Nutrition

7 Myths About Popcorn

Get the Facts About Your Favorite Snacks

When it comes to health and well-being, we can all use a little help making good food choices. There is mountain of information out there in today’s sharing/pinning/blogging world, which is great. But there’s also plenty of inaccurate information, and when you hear it from a popular source you assume it’s true. And that’s a problem.

Occasionally we see outdated or out-and-out false information about popcorn in the media, usually by people who are not doctors or scientists or who don’t have the education and training to make these statements. So we want to clarify a few things.

Popcorn companies have long worked together—as an industry, with scientists, food and health experts, and safety and regulatory agencies—to produce safe, quality products for all of us to enjoy. Here are some facts about popcorn you should know.

Myth: Popcorn is GMO.

Fact: There has never been, nor is there currently, any Genetically Modified Organism (GMO) popcorn or popcorn seed for sale in the U.S. Further, the Popcorn Board is not aware of any GMO popcorn or popcorn seed available for sale in international markets.

Myth: Popcorn contains gluten.

Fact: Popcorn does not contain wheat, rye, or barley gluten—the types of gluten most associated with gluten disorders. Many people with celiac disease, gluten sensitivity or wheat allergies can enjoy this wholesome, healthful snack. Note: Other ingredients in ready-to-eat or microwave popcorn may contain gluten, so consumers should read labels carefully if they are concerned; however, the popcorn kernel itself does not contain wheat, rye or barley gluten.

Myth: Microwave popcorn contains diacetyl.

Fact: The flavoring additive diacetyl has NOT been used in microwave products since 2006.
Diacetyl is a manufactured ingredient that also is found naturally at low concentrations in a wide variety of foods such as dairy, beer, coffee, honey and fruits. In food manufacturing, diacetyl is added to a wide range of foods: butter, cheese, milk, flour mixes, cookies, crackers, candy and confectionery products, chocolate and cocoa products, shortening, food oils, margarines, flavored syrups, potato chips, corn chips, ready-to-mix desserts, prepared frosting and gelatin desert preparations. (Source: Washington State Department of Labor & Industries)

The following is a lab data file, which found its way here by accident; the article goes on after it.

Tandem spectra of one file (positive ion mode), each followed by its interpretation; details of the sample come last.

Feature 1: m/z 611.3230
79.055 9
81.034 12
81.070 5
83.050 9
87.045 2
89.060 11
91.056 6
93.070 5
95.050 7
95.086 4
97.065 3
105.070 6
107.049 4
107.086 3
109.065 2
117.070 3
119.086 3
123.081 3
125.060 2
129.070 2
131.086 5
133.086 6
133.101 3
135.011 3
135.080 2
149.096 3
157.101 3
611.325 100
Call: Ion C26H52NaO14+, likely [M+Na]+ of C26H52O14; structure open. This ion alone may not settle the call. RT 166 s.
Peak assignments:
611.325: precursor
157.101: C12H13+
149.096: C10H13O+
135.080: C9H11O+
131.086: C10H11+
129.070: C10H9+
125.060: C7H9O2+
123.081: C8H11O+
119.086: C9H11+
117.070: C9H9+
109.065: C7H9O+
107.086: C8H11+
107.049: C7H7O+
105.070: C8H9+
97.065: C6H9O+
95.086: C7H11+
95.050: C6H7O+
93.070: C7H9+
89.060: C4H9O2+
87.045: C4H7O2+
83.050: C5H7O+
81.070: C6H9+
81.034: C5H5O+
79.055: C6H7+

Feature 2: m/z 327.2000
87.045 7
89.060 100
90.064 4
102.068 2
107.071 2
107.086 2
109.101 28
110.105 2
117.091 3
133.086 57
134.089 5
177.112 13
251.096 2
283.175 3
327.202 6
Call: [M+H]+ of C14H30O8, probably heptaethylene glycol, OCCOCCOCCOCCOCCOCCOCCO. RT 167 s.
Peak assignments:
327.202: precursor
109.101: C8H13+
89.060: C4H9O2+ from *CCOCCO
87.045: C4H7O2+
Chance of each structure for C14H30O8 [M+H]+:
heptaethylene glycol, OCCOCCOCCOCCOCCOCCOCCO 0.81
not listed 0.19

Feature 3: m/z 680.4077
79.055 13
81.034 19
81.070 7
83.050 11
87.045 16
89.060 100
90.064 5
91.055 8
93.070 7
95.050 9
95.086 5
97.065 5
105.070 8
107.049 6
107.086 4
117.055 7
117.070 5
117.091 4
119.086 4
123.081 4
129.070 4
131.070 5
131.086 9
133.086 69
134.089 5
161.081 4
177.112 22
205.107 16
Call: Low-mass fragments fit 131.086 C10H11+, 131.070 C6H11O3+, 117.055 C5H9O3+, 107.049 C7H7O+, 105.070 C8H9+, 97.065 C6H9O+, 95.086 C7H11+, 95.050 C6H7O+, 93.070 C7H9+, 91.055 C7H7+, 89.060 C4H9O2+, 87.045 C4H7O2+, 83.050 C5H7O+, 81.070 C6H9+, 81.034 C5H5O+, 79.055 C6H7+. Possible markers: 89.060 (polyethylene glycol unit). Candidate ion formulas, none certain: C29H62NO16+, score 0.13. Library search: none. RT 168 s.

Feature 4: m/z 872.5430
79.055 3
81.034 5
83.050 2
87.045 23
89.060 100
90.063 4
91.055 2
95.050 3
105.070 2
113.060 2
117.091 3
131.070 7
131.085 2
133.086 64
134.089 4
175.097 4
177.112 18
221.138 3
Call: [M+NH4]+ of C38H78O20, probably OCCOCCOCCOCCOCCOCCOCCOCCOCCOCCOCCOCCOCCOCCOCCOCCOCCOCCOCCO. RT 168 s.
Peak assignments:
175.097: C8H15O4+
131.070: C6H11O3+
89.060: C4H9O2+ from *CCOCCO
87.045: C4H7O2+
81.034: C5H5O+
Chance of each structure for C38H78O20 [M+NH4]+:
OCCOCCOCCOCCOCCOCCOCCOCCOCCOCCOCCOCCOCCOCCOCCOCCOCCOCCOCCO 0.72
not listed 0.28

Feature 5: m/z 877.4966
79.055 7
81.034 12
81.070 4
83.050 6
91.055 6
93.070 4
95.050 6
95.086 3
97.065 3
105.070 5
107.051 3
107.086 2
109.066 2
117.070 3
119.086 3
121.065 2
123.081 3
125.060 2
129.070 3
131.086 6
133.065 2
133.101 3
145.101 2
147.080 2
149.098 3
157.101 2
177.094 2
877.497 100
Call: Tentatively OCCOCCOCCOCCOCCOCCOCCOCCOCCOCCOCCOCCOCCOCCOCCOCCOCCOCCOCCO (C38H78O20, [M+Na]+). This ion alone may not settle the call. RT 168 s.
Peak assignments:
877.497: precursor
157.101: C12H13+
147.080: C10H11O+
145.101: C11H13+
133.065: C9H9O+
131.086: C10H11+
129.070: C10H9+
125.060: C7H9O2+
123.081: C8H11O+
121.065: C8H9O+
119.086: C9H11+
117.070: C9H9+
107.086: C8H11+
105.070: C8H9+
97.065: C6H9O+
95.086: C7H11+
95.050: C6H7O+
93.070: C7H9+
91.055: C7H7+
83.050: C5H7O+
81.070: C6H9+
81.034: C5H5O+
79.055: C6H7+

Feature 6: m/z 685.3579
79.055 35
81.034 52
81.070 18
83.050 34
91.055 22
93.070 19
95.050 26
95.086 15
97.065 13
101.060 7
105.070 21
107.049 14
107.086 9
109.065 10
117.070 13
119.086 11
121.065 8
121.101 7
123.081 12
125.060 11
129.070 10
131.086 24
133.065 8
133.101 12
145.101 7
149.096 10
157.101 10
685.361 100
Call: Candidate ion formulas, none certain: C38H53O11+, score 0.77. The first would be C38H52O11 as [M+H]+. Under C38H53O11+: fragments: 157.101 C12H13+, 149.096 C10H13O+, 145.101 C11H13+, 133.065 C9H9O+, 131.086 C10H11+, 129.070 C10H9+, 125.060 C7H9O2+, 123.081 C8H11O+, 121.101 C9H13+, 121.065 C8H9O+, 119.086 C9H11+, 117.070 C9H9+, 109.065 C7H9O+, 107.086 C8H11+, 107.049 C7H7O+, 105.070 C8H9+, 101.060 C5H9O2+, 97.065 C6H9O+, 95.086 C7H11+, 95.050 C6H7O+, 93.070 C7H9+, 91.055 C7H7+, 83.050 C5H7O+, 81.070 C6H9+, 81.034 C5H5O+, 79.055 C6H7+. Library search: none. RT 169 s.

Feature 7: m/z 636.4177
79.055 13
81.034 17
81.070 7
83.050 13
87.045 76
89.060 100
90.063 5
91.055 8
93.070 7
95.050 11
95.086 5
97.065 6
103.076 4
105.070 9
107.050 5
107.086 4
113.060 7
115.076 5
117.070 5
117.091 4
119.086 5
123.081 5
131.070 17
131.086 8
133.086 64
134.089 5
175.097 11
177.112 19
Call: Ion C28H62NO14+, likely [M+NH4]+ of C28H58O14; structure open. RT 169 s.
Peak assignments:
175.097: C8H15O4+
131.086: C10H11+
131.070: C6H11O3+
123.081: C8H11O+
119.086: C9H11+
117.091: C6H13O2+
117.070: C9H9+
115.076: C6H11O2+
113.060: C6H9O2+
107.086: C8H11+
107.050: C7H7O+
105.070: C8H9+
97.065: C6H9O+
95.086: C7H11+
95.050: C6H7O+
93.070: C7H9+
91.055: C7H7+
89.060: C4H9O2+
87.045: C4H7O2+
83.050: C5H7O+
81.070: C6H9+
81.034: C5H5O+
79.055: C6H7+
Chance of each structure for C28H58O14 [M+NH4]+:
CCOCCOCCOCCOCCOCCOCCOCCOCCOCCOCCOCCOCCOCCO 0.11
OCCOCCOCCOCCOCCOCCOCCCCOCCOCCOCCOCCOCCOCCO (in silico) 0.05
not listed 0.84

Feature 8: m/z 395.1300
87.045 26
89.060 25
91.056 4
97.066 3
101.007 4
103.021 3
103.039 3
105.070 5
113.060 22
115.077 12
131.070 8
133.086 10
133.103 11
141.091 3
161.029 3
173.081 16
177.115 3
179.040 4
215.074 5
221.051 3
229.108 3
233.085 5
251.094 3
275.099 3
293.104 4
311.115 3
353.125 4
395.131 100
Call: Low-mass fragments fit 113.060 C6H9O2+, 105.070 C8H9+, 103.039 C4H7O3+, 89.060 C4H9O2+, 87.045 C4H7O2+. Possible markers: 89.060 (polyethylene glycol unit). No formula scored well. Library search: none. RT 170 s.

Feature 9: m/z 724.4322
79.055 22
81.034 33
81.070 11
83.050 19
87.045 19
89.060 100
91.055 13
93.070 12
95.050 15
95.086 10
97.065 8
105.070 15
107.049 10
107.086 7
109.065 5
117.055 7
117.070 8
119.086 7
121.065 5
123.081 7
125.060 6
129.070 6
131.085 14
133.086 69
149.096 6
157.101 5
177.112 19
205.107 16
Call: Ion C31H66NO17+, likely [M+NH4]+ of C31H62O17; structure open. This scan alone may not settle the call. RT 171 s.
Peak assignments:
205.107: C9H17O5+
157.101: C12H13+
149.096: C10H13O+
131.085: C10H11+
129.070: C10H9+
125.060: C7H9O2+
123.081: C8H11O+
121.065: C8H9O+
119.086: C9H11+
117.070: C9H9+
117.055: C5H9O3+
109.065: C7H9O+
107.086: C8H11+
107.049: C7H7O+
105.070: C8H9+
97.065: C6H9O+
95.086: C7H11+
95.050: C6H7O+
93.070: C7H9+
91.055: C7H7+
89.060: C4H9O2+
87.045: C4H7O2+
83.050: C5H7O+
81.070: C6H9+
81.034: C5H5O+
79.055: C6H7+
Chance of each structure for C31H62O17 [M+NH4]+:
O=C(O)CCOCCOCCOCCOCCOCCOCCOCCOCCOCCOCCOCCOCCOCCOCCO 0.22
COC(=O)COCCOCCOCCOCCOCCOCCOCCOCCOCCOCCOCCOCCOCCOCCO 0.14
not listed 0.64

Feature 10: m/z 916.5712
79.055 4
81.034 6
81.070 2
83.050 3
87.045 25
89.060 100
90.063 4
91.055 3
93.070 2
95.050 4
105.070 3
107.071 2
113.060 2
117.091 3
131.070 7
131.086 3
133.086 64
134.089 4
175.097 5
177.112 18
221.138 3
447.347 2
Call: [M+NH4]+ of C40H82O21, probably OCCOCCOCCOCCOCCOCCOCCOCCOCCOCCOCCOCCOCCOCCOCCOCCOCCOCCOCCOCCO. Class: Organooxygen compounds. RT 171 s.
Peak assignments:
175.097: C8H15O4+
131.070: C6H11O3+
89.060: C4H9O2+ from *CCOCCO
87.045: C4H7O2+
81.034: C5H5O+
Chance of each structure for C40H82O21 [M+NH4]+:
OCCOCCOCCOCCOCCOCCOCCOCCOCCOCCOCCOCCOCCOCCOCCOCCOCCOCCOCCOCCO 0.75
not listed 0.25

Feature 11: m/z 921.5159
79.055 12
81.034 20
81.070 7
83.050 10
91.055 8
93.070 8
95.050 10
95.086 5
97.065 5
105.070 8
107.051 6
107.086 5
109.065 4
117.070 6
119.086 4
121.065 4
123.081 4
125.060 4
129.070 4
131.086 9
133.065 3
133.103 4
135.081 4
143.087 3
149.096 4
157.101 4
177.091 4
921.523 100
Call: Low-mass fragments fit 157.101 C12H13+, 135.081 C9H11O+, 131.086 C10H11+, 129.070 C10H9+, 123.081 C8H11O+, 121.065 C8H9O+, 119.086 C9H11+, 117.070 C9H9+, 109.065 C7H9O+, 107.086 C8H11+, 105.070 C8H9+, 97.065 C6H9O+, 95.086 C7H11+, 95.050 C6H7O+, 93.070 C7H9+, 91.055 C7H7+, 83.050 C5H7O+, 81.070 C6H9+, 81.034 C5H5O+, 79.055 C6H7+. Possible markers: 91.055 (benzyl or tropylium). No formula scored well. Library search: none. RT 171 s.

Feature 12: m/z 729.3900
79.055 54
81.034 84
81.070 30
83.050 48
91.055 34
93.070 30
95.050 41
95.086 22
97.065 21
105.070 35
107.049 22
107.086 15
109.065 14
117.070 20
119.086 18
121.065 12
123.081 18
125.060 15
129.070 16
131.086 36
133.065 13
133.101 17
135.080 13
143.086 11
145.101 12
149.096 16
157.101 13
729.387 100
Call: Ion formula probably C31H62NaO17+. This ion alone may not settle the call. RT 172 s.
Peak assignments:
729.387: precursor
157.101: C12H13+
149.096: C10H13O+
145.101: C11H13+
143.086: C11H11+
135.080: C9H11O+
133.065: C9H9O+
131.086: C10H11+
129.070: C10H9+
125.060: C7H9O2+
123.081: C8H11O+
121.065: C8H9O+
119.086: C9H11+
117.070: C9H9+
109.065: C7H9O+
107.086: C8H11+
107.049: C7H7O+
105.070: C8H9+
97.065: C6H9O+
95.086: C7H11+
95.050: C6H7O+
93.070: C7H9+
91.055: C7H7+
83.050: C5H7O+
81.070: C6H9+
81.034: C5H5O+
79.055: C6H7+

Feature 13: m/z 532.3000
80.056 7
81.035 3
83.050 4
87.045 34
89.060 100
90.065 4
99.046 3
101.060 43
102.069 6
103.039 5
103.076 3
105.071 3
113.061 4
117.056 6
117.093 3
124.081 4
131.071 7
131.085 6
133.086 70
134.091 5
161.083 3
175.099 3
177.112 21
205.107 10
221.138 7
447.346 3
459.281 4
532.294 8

Myth: Popcorn is junk food.

Fact: Popcorn is a whole grain, which makes it a good carb choice. Whole grains contain fiber, providing the roughage needed in a daily diet. Popcorn has no artificial additives or preservatives and is sugar-free.

Myth: Popcorn is high in fat and calories.

Fact: Just the opposite: Popcorn is naturally low in fat and calories. Air-popped popcorn has only 30 calories per cup; oil-popped popcorn has only 35 calories per cup.

Myth: Microwave popcorn contains PFOAs.

Fact: PFOAs, or perflourooctanoic acid, are sometimes used in grease-resistant coatings for paper, such as fast food wrappers, candy wrappers and pizza box liners. Bag manufacturers have been addressing the issue of removing PFOAs since 2006, and confirm that the grease resistant coating in the majority of microwave popping bags is not produced with PFOA.

Myth: You can use a brown paper bag to microwave popcorn.

Fact: Although it may seem a quick and easy way to make popcorn, the Popcorn Board never recommends using a paper bag to make microwave popcorn. Plain and/or recycled papers are often made from unknown materials that could catch fire, interfere with microwave cooking technology and lessen the performance and longevity of a microwave oven. Most importantly, some bags contain unknown materials that are most likely not approved as “food grade” papers, and should not come in direct contact with food products when heated.

We recommend microwave popcorn or microwave safe popcorn poppers, as well as the traditional stovetop method or in your favorite electric popper, for making yummy popcorn.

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